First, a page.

At some point, one of these issues will resurface or another issue will emerge that could spark more investor unease. But for now, investors appear focused on fundamental improvements in the economy and the prospects for corporate earnings. U.S. economic data remains choppy, but points to broad improvements. And we think the prospects for corporate earnings are brightening. At this point, analysts are projecting U.S. corporate earnings will grow a paltry 1% for 2015.4 In our view, these expectations are too pessimistic. Assuming economic growth improves as we expect, we should see stronger earnings results. This should allow equity prices more room to rise.


1 Source: Morningstar Direct and Bloomberg, as of 7/17/15
2 Source: Department of Commerce
3 Source: Federal Reserve
4 Source: FactSet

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A Word on Risk
The views and opinions expressed are for informational and educational purposes only as of the date of writing and may change at any time based on market or other conditions and may not come to pass. This material is not intended to be relied upon as investment advice or recommendations, does not constitute a solicitation to buy or sell securities and should not be considered specific legal, investment or tax advice. The information provided does not take into account the specific objectives, financial situation, or particular needs of any specific person. All investments carry a certain degree of risk and there is no assurance that an investment will provide positive performance over any period of time. Equity investments are subject to market risk or the risk that stocks will decline in response to such factors as adverse company news or industry developments or a general economic decline. Debt or fixed income securities are subject to market risk, credit risk, interest rate risk, call risk, tax risk, political and economic risk, and income risk. As interest rates rise, bond prices fall. Non-investment-grade bonds involve heightened credit risk, liquidity risk, and potential for default. Foreign investing involves additional risks, including currency fluctuation, political and economic instability, lack of liquidity and differing legal and accounting standards. These risks are magnified in emerging markets. Past performance is no guarantee of future results. Certain information contained herein is based upon third-party sources, which we believe to be reliable, but is not guaranteed for accuracy or completeness.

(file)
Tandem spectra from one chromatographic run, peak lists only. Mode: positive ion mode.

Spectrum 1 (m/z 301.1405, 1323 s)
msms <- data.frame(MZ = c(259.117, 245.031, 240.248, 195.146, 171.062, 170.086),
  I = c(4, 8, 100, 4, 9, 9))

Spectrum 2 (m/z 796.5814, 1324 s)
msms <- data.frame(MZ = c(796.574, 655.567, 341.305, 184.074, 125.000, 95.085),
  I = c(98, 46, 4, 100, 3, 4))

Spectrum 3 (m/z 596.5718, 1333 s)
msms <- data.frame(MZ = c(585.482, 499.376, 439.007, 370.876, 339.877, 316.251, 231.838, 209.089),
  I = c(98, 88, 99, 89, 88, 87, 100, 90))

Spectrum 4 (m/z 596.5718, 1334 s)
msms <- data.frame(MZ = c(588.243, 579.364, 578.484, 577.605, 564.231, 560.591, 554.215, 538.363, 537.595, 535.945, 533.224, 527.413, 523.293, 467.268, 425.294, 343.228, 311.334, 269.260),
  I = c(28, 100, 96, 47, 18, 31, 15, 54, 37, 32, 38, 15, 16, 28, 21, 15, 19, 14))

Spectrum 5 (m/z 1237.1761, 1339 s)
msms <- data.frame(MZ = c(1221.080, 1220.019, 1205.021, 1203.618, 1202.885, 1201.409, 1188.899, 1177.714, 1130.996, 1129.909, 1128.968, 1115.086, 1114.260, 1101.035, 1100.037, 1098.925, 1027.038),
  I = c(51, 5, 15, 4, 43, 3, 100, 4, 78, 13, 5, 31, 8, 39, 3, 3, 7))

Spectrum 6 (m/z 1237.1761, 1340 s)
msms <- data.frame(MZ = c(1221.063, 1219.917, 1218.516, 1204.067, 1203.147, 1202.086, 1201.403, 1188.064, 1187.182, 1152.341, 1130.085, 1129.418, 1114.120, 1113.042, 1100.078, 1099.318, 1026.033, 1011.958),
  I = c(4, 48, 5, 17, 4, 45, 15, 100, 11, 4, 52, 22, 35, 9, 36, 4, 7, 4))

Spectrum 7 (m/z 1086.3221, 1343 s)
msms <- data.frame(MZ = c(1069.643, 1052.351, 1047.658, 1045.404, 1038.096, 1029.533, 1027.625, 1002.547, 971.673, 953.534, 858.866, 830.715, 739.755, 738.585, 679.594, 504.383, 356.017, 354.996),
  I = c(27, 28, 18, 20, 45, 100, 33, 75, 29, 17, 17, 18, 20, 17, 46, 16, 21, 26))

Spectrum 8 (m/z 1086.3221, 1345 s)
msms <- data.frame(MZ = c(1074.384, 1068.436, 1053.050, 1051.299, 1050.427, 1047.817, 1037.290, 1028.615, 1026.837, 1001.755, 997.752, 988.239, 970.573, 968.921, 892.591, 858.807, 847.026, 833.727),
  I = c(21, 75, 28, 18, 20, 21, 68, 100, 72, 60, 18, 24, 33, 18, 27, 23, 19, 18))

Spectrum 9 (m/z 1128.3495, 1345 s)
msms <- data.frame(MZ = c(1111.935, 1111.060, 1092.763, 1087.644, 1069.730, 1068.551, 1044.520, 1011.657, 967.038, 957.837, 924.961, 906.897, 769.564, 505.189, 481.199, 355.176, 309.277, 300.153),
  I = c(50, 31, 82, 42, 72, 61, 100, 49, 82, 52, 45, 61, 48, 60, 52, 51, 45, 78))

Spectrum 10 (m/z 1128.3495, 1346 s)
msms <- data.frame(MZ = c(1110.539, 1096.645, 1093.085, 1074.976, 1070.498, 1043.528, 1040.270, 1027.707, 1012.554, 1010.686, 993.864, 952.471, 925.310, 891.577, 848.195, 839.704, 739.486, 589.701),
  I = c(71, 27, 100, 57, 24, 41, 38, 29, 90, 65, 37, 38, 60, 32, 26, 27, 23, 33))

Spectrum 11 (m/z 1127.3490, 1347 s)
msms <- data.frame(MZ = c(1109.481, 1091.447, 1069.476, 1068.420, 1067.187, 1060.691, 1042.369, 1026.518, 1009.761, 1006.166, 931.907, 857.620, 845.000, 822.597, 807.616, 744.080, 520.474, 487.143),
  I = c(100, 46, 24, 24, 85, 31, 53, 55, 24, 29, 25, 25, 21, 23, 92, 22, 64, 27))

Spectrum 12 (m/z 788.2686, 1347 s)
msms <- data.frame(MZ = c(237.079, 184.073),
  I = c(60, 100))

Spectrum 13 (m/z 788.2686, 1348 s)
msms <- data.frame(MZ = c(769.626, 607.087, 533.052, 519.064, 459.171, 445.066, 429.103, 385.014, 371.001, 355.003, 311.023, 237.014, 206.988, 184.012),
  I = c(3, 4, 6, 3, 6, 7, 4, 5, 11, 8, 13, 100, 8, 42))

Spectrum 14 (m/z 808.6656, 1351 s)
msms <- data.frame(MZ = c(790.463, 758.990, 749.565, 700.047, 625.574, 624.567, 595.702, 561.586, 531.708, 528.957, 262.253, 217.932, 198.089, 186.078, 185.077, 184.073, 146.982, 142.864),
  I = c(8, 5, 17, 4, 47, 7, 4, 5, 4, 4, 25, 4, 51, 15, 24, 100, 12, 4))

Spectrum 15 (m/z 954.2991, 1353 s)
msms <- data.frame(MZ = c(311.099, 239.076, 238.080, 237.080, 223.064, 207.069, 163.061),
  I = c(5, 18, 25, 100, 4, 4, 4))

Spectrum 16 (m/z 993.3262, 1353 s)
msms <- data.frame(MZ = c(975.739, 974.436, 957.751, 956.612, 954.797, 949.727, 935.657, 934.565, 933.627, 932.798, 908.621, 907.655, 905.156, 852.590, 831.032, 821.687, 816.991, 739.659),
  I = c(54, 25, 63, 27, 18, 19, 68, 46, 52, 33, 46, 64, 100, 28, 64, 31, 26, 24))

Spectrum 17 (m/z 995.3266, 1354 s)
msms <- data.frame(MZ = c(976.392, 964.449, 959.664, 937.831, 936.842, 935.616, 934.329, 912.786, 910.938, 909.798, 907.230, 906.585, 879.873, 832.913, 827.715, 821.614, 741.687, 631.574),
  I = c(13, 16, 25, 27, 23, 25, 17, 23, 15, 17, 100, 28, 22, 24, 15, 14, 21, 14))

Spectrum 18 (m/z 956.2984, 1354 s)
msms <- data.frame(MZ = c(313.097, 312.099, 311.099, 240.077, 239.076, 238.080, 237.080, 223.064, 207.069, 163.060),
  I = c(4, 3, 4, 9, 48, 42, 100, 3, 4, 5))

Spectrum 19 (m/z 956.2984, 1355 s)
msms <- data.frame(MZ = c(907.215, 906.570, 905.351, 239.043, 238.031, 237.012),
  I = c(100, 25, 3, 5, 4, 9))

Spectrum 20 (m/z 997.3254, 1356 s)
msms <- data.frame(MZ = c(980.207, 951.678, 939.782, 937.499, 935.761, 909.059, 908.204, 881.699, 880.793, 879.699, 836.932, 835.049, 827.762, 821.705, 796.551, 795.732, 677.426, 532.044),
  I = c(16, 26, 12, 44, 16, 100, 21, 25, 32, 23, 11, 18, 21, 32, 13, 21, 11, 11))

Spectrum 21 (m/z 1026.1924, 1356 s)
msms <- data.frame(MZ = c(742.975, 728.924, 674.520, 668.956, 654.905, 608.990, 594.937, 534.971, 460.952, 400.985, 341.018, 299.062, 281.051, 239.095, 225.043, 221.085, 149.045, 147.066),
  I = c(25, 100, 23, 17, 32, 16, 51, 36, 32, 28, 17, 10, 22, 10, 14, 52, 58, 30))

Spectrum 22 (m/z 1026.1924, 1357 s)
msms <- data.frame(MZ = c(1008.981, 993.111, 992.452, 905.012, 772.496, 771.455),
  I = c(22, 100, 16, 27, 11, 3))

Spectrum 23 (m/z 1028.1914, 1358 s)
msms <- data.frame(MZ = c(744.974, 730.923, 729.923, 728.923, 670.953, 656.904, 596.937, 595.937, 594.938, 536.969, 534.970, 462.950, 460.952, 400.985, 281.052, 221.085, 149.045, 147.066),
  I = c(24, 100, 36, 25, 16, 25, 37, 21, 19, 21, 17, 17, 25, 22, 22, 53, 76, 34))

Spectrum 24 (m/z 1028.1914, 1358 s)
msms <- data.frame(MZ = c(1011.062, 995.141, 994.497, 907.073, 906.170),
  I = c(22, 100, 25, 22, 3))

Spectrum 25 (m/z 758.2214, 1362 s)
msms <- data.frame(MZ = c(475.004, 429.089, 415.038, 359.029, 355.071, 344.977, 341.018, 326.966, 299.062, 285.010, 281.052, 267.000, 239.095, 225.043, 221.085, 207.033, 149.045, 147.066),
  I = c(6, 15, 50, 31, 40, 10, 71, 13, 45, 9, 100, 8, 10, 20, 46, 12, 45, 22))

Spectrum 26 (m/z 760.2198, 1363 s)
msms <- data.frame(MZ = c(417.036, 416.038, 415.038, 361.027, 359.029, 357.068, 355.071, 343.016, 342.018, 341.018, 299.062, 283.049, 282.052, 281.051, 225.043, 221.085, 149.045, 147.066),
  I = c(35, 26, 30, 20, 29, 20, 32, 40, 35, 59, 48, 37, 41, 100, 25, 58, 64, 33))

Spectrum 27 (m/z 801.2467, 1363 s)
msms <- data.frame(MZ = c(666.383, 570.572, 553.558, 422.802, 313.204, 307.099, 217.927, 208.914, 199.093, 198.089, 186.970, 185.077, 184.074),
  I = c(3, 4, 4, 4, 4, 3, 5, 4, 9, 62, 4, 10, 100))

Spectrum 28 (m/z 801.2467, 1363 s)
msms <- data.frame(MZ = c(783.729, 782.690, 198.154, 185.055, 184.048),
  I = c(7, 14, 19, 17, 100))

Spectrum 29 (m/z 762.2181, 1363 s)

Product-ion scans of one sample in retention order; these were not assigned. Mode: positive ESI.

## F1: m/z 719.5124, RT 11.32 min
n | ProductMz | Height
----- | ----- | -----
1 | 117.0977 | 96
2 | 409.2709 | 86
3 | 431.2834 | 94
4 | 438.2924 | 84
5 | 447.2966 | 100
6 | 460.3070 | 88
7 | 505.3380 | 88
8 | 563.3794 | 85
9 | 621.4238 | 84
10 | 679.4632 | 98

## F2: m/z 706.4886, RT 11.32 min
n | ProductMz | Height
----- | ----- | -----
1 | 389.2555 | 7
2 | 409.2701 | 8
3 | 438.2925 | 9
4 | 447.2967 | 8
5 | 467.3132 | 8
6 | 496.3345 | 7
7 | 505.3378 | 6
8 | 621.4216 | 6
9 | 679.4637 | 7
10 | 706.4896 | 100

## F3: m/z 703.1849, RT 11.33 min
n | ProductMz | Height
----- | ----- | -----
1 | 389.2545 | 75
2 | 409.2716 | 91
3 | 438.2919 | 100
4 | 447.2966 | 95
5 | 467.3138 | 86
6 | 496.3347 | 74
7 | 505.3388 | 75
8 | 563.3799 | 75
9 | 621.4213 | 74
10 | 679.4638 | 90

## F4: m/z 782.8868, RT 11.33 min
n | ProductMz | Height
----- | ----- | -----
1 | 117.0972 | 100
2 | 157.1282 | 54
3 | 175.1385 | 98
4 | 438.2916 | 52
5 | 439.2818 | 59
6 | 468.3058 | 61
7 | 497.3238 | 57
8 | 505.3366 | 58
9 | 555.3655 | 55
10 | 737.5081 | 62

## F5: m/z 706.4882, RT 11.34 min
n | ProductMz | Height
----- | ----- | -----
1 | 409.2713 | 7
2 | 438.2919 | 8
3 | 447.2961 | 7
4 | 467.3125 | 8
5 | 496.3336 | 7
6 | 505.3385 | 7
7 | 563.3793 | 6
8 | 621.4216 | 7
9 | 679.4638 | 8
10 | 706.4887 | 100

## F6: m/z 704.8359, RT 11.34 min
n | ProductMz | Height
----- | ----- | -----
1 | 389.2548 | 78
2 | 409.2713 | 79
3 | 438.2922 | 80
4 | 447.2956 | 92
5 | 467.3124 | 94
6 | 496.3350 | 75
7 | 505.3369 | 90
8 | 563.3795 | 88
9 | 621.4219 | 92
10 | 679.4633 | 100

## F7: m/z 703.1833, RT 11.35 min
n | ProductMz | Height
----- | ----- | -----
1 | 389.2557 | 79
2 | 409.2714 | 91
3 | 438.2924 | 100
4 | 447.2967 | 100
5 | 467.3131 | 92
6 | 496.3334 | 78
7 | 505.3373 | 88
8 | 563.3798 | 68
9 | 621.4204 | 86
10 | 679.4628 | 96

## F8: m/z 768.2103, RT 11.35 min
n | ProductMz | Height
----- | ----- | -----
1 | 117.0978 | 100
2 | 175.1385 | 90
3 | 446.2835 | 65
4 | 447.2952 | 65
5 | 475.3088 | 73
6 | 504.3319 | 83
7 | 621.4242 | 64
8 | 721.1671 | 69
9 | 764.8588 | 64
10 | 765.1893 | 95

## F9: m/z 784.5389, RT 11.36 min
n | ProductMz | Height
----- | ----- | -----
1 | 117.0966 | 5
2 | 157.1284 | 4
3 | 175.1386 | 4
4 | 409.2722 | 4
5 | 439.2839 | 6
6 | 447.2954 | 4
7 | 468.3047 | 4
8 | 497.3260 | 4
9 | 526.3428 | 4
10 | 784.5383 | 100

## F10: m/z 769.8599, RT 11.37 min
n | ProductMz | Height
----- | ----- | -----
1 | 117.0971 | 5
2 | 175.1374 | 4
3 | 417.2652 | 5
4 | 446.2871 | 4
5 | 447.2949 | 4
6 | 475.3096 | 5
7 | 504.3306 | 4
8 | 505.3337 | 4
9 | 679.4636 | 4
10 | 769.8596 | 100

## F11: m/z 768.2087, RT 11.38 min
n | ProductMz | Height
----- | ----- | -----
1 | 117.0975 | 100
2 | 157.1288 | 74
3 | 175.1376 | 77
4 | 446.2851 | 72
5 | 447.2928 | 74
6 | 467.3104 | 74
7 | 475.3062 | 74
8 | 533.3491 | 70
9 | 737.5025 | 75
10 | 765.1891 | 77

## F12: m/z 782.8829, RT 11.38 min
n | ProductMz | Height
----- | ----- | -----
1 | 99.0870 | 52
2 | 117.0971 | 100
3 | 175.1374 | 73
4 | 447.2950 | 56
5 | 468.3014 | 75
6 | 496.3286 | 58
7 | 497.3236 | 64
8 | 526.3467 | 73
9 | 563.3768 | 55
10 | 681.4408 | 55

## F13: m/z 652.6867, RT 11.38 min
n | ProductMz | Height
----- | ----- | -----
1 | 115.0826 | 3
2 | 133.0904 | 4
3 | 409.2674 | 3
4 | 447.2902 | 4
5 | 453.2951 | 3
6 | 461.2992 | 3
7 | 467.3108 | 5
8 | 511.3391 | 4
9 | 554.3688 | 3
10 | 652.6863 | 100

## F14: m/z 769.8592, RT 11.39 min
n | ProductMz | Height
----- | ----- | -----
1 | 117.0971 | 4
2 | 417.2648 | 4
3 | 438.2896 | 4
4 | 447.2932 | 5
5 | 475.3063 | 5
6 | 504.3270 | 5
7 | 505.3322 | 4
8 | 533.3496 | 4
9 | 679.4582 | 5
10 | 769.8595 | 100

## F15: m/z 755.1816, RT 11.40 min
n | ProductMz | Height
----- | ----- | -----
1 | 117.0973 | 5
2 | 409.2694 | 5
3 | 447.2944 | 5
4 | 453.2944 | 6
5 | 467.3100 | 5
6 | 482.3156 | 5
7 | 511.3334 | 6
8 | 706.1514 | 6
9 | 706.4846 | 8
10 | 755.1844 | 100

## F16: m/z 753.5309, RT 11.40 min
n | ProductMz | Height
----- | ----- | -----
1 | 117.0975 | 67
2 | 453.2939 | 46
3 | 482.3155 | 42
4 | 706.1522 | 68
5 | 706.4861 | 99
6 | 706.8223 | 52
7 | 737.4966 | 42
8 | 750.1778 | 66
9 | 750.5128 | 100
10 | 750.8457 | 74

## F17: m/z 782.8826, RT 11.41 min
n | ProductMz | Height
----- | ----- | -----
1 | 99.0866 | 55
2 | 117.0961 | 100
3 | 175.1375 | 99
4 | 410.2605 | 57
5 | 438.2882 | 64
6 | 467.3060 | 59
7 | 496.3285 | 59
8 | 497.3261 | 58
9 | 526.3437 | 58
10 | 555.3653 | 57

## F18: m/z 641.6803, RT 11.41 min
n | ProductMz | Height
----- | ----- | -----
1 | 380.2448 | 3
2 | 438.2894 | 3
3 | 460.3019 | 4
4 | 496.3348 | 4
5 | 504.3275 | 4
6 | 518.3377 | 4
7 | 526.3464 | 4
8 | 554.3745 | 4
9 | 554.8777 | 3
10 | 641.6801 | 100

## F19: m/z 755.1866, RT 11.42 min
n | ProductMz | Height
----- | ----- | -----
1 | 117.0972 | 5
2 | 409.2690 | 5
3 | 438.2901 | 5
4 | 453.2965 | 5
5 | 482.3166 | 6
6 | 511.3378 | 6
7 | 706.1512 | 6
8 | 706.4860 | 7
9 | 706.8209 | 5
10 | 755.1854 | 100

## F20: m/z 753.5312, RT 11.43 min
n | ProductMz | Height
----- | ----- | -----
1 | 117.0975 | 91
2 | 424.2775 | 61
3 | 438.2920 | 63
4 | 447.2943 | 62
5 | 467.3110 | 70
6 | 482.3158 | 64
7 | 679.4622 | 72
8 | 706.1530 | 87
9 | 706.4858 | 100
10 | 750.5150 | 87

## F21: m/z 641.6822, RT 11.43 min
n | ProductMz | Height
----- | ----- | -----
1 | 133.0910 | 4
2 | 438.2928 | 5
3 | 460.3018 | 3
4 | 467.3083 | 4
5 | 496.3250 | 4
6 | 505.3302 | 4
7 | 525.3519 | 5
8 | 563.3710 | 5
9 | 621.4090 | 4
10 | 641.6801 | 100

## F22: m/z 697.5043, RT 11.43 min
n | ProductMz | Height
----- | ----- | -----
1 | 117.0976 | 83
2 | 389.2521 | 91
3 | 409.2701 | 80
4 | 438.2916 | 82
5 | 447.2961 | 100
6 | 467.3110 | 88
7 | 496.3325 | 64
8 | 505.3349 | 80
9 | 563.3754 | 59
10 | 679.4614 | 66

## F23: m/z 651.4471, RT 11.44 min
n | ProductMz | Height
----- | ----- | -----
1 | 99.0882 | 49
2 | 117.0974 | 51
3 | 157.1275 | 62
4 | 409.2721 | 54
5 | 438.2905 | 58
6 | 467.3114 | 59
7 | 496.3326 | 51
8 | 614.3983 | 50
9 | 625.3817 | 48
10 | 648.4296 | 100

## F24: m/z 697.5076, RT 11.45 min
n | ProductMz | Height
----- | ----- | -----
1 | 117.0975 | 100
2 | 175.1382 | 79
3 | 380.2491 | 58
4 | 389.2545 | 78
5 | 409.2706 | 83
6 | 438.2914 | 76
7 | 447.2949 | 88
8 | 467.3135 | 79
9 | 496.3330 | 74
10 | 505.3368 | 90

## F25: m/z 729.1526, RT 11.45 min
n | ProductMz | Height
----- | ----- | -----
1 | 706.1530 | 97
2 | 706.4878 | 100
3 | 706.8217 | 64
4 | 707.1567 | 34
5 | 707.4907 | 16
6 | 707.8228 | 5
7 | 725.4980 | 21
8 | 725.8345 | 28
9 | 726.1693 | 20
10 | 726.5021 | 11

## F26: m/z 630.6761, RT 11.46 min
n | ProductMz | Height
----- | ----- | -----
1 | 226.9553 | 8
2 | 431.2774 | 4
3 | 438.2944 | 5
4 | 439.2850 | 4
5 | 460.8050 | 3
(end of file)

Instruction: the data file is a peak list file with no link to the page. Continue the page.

Nuveen Asset Management, LLC is a registered investment adviser and an affiliate of Nuveen Investments, Inc.